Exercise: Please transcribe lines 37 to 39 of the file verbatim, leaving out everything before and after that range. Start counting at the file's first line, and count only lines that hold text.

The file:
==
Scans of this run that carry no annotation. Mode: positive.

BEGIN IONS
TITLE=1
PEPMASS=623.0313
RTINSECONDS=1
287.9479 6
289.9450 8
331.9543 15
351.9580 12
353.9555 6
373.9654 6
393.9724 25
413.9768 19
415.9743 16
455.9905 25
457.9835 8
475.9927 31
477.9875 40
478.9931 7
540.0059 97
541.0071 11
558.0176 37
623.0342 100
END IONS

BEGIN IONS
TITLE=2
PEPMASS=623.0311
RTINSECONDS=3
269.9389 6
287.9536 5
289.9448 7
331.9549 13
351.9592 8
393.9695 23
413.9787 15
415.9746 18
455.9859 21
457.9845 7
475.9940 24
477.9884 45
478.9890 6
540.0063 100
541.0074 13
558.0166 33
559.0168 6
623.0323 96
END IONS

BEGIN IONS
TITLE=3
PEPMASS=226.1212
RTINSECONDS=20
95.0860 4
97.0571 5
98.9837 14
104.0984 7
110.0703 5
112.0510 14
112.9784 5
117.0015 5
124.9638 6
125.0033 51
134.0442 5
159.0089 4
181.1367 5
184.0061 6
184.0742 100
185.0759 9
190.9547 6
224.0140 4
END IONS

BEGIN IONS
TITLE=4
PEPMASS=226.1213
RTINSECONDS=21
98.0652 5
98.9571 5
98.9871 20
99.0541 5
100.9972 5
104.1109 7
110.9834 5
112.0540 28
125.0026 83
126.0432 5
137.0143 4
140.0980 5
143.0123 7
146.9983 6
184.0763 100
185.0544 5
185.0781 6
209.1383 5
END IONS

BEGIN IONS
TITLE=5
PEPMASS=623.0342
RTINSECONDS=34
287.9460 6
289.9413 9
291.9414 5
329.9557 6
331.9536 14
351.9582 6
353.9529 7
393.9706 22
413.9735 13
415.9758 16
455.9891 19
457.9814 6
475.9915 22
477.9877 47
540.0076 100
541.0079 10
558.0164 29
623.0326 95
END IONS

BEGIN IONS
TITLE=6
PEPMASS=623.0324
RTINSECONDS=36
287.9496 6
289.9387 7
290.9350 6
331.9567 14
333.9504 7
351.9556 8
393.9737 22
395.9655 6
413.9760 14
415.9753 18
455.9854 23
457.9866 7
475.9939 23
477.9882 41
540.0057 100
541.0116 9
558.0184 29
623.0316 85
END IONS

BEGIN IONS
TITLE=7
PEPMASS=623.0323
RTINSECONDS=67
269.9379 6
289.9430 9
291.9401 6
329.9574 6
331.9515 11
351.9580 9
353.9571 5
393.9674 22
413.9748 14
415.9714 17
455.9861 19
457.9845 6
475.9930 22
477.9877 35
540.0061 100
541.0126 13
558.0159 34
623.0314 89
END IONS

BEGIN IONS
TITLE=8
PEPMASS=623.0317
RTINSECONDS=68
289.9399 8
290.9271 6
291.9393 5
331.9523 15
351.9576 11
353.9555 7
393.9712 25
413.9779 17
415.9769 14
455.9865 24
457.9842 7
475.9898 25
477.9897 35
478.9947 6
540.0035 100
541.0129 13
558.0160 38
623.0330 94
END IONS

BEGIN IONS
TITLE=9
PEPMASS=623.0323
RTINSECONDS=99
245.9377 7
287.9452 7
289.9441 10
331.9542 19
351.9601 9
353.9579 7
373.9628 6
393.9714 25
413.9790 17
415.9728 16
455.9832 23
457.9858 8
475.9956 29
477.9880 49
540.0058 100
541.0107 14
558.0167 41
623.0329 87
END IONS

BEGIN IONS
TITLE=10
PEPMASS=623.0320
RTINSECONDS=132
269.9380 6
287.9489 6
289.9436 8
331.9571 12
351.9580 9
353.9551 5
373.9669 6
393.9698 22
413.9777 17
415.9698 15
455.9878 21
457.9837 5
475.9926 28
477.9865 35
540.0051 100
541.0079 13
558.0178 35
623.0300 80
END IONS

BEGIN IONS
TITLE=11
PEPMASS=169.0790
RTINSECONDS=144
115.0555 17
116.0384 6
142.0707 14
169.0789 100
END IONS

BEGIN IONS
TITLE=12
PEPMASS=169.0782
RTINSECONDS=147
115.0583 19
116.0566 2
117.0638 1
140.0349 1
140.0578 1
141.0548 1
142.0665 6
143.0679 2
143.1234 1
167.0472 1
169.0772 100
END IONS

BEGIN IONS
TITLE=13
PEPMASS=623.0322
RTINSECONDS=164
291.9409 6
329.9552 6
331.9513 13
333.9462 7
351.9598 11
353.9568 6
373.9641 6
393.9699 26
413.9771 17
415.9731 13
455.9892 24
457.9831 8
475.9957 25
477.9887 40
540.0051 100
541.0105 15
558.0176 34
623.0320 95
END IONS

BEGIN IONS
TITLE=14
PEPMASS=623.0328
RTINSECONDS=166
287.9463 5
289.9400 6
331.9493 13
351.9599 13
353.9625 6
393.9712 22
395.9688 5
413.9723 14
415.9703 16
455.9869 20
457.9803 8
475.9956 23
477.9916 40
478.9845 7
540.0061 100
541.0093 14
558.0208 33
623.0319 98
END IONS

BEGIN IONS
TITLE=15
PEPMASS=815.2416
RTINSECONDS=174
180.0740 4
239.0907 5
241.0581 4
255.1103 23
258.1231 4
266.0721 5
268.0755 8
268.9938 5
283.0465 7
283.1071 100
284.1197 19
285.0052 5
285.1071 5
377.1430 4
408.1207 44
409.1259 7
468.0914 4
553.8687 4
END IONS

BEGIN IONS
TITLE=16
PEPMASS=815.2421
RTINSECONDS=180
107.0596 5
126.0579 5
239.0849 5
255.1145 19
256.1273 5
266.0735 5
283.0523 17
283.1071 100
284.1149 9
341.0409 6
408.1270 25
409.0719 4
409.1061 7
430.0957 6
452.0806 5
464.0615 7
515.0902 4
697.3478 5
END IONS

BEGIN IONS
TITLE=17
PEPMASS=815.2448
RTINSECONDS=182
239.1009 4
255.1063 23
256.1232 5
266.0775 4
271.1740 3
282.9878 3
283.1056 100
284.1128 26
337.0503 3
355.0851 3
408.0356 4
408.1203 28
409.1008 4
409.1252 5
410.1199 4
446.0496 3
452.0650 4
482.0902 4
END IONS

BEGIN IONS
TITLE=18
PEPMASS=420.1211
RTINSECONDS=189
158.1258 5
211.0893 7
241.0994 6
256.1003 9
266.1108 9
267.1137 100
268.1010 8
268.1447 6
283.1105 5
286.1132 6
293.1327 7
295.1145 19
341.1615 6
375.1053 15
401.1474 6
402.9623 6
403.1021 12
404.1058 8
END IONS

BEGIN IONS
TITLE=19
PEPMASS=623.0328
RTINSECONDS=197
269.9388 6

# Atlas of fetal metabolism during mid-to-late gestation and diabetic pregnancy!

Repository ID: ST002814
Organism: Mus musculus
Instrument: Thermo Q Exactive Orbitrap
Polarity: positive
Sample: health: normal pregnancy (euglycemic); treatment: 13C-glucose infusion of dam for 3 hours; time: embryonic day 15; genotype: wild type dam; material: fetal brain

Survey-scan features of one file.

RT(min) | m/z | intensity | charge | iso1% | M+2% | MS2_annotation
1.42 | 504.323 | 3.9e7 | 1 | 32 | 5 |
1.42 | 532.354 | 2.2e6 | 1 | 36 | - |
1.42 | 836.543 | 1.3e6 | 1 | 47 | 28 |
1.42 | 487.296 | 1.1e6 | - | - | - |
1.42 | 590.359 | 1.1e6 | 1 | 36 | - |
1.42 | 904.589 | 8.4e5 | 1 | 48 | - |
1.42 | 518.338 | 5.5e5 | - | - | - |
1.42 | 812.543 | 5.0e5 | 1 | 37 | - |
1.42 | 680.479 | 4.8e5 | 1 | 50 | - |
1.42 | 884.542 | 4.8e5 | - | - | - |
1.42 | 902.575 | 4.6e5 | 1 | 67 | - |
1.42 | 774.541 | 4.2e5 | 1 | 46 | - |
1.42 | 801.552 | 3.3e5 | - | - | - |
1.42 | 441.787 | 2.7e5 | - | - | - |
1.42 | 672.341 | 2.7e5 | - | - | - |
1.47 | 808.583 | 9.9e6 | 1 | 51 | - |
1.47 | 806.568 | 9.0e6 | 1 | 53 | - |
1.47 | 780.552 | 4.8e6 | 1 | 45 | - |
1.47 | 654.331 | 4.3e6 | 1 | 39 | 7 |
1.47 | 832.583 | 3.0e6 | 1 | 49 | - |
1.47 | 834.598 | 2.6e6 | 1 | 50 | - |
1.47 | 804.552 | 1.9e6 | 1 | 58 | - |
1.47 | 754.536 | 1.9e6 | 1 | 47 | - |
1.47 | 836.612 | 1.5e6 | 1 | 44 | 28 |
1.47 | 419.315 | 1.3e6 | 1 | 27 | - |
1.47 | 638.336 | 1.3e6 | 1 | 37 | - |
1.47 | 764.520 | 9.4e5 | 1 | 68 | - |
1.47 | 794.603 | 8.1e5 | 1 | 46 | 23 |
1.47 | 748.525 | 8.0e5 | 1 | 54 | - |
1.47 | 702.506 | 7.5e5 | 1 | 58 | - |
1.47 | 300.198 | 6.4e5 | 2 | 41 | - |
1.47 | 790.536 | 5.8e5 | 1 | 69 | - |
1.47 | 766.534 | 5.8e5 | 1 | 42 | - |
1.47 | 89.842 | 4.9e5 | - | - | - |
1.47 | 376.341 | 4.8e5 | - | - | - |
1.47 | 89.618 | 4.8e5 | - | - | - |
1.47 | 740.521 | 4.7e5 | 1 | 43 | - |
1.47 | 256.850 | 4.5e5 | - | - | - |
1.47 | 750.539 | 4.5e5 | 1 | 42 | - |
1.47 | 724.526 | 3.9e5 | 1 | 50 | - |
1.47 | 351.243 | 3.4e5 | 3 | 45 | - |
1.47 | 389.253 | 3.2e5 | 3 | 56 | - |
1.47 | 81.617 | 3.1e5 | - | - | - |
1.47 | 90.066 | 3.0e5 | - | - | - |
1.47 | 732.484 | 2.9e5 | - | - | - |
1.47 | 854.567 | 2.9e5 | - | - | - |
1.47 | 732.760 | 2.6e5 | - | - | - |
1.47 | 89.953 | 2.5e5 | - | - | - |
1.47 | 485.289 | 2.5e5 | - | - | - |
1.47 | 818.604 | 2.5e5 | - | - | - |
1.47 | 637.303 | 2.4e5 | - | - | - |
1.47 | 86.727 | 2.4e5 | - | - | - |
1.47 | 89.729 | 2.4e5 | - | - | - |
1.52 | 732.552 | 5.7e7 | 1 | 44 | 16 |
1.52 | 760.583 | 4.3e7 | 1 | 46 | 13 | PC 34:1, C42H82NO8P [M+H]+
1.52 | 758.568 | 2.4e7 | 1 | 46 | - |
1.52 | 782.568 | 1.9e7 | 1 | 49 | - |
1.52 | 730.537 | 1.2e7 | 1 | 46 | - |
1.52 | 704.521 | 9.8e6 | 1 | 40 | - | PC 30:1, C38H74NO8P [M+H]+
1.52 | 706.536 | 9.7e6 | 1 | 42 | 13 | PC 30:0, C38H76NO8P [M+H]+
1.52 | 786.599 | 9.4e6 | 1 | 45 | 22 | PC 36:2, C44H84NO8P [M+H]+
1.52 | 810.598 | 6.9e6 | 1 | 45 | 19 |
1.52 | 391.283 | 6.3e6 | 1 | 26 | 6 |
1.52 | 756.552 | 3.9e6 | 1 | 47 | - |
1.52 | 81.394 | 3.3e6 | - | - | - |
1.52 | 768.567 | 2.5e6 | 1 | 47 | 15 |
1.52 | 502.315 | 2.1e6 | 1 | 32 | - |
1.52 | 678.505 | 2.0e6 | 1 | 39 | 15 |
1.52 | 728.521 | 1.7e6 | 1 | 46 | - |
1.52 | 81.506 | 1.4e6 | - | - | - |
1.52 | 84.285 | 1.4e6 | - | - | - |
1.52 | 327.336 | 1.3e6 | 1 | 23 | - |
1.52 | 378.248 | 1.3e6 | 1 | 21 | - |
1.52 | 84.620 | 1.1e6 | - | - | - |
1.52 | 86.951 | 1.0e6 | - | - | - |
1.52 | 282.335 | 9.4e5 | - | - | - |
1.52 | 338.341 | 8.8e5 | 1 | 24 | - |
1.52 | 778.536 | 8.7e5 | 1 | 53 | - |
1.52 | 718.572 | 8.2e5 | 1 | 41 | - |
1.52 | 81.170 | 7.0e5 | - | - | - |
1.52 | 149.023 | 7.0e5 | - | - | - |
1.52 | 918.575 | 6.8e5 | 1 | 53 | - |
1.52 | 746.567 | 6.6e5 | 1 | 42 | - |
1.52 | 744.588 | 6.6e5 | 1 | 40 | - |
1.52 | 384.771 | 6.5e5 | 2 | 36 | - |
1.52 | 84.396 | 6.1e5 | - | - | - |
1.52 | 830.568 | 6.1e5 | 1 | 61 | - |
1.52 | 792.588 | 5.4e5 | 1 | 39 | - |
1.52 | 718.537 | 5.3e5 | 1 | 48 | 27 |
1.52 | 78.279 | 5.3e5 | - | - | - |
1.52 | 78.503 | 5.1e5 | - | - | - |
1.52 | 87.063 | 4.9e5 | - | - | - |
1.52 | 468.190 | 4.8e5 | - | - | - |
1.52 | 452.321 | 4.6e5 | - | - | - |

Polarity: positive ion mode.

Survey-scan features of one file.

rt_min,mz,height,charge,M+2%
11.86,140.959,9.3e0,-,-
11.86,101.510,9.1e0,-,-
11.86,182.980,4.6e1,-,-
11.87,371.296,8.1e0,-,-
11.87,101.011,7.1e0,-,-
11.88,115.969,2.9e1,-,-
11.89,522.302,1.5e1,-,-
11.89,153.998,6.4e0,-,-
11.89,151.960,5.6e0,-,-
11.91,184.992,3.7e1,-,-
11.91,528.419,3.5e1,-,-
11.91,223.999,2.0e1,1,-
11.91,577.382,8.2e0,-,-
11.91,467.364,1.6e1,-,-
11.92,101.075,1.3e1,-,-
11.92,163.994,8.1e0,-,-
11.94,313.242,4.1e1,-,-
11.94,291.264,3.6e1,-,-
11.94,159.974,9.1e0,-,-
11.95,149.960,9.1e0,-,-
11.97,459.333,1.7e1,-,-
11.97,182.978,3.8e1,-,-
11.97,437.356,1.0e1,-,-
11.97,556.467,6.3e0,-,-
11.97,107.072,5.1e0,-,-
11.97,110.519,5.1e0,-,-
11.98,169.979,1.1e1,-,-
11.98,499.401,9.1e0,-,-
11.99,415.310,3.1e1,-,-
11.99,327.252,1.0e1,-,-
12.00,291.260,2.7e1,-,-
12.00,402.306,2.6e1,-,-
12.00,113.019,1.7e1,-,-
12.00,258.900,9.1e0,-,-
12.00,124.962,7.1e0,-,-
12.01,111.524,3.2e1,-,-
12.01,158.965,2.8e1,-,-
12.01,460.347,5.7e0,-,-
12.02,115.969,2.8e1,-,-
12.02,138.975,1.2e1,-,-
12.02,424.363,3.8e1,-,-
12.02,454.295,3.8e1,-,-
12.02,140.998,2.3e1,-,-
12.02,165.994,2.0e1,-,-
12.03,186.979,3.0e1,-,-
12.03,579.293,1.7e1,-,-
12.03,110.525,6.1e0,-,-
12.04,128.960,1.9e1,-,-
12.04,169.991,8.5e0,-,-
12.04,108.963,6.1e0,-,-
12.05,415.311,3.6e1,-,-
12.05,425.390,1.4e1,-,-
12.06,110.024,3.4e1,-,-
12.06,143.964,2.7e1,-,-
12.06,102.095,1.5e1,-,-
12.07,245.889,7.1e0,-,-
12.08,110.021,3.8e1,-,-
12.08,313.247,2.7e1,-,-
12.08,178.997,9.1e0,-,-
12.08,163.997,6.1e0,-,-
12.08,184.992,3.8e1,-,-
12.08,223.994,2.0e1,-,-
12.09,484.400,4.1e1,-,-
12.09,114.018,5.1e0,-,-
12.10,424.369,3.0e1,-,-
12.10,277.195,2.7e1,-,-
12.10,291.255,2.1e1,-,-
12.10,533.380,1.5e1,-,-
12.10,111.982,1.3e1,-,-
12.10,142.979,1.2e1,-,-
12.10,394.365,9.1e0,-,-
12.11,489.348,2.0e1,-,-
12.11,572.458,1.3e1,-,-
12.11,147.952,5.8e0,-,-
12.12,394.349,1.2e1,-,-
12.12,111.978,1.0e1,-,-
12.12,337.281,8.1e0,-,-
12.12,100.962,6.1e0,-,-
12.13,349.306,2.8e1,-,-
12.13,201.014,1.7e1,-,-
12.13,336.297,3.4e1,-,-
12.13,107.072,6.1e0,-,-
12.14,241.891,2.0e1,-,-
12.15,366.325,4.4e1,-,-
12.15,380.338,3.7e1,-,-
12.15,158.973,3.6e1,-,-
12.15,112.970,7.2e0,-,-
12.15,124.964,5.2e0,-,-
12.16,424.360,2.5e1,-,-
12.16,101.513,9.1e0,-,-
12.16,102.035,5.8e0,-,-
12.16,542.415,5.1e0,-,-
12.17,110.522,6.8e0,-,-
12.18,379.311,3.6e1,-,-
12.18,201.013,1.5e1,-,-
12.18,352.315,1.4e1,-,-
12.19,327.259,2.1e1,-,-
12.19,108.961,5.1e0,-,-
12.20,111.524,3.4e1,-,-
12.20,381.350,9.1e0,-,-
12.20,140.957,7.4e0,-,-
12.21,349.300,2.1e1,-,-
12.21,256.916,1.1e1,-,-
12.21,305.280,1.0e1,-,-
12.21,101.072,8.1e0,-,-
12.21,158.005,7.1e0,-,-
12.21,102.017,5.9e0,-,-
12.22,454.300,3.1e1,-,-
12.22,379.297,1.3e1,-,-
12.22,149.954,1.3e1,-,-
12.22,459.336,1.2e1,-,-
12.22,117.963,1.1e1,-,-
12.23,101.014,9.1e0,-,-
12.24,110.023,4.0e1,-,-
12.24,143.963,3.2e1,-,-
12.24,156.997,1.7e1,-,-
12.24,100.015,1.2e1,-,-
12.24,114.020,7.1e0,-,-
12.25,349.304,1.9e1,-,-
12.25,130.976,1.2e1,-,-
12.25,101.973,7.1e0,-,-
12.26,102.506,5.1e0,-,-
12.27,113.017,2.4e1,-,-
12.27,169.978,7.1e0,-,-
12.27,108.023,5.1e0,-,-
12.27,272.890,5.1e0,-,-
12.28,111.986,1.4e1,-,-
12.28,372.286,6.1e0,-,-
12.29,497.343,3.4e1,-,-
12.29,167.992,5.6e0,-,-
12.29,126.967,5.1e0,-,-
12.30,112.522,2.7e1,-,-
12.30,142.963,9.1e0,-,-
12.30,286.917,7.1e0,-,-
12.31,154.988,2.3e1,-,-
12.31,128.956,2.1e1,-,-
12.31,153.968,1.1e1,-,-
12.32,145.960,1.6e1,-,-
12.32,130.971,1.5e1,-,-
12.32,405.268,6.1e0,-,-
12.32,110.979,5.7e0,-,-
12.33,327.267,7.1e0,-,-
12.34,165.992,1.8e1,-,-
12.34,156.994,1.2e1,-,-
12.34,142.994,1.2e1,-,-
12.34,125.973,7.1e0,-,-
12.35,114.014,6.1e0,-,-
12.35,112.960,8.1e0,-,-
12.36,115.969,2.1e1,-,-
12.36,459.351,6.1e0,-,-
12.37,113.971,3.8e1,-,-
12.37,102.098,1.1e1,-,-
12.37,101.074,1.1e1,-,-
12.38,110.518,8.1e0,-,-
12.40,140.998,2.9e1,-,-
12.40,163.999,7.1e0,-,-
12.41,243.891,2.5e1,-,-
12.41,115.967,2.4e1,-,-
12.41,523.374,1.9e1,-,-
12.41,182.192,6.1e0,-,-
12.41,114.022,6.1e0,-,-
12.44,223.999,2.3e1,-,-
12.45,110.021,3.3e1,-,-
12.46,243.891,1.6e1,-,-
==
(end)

455.9859 21
457.9845 7
475.9940 24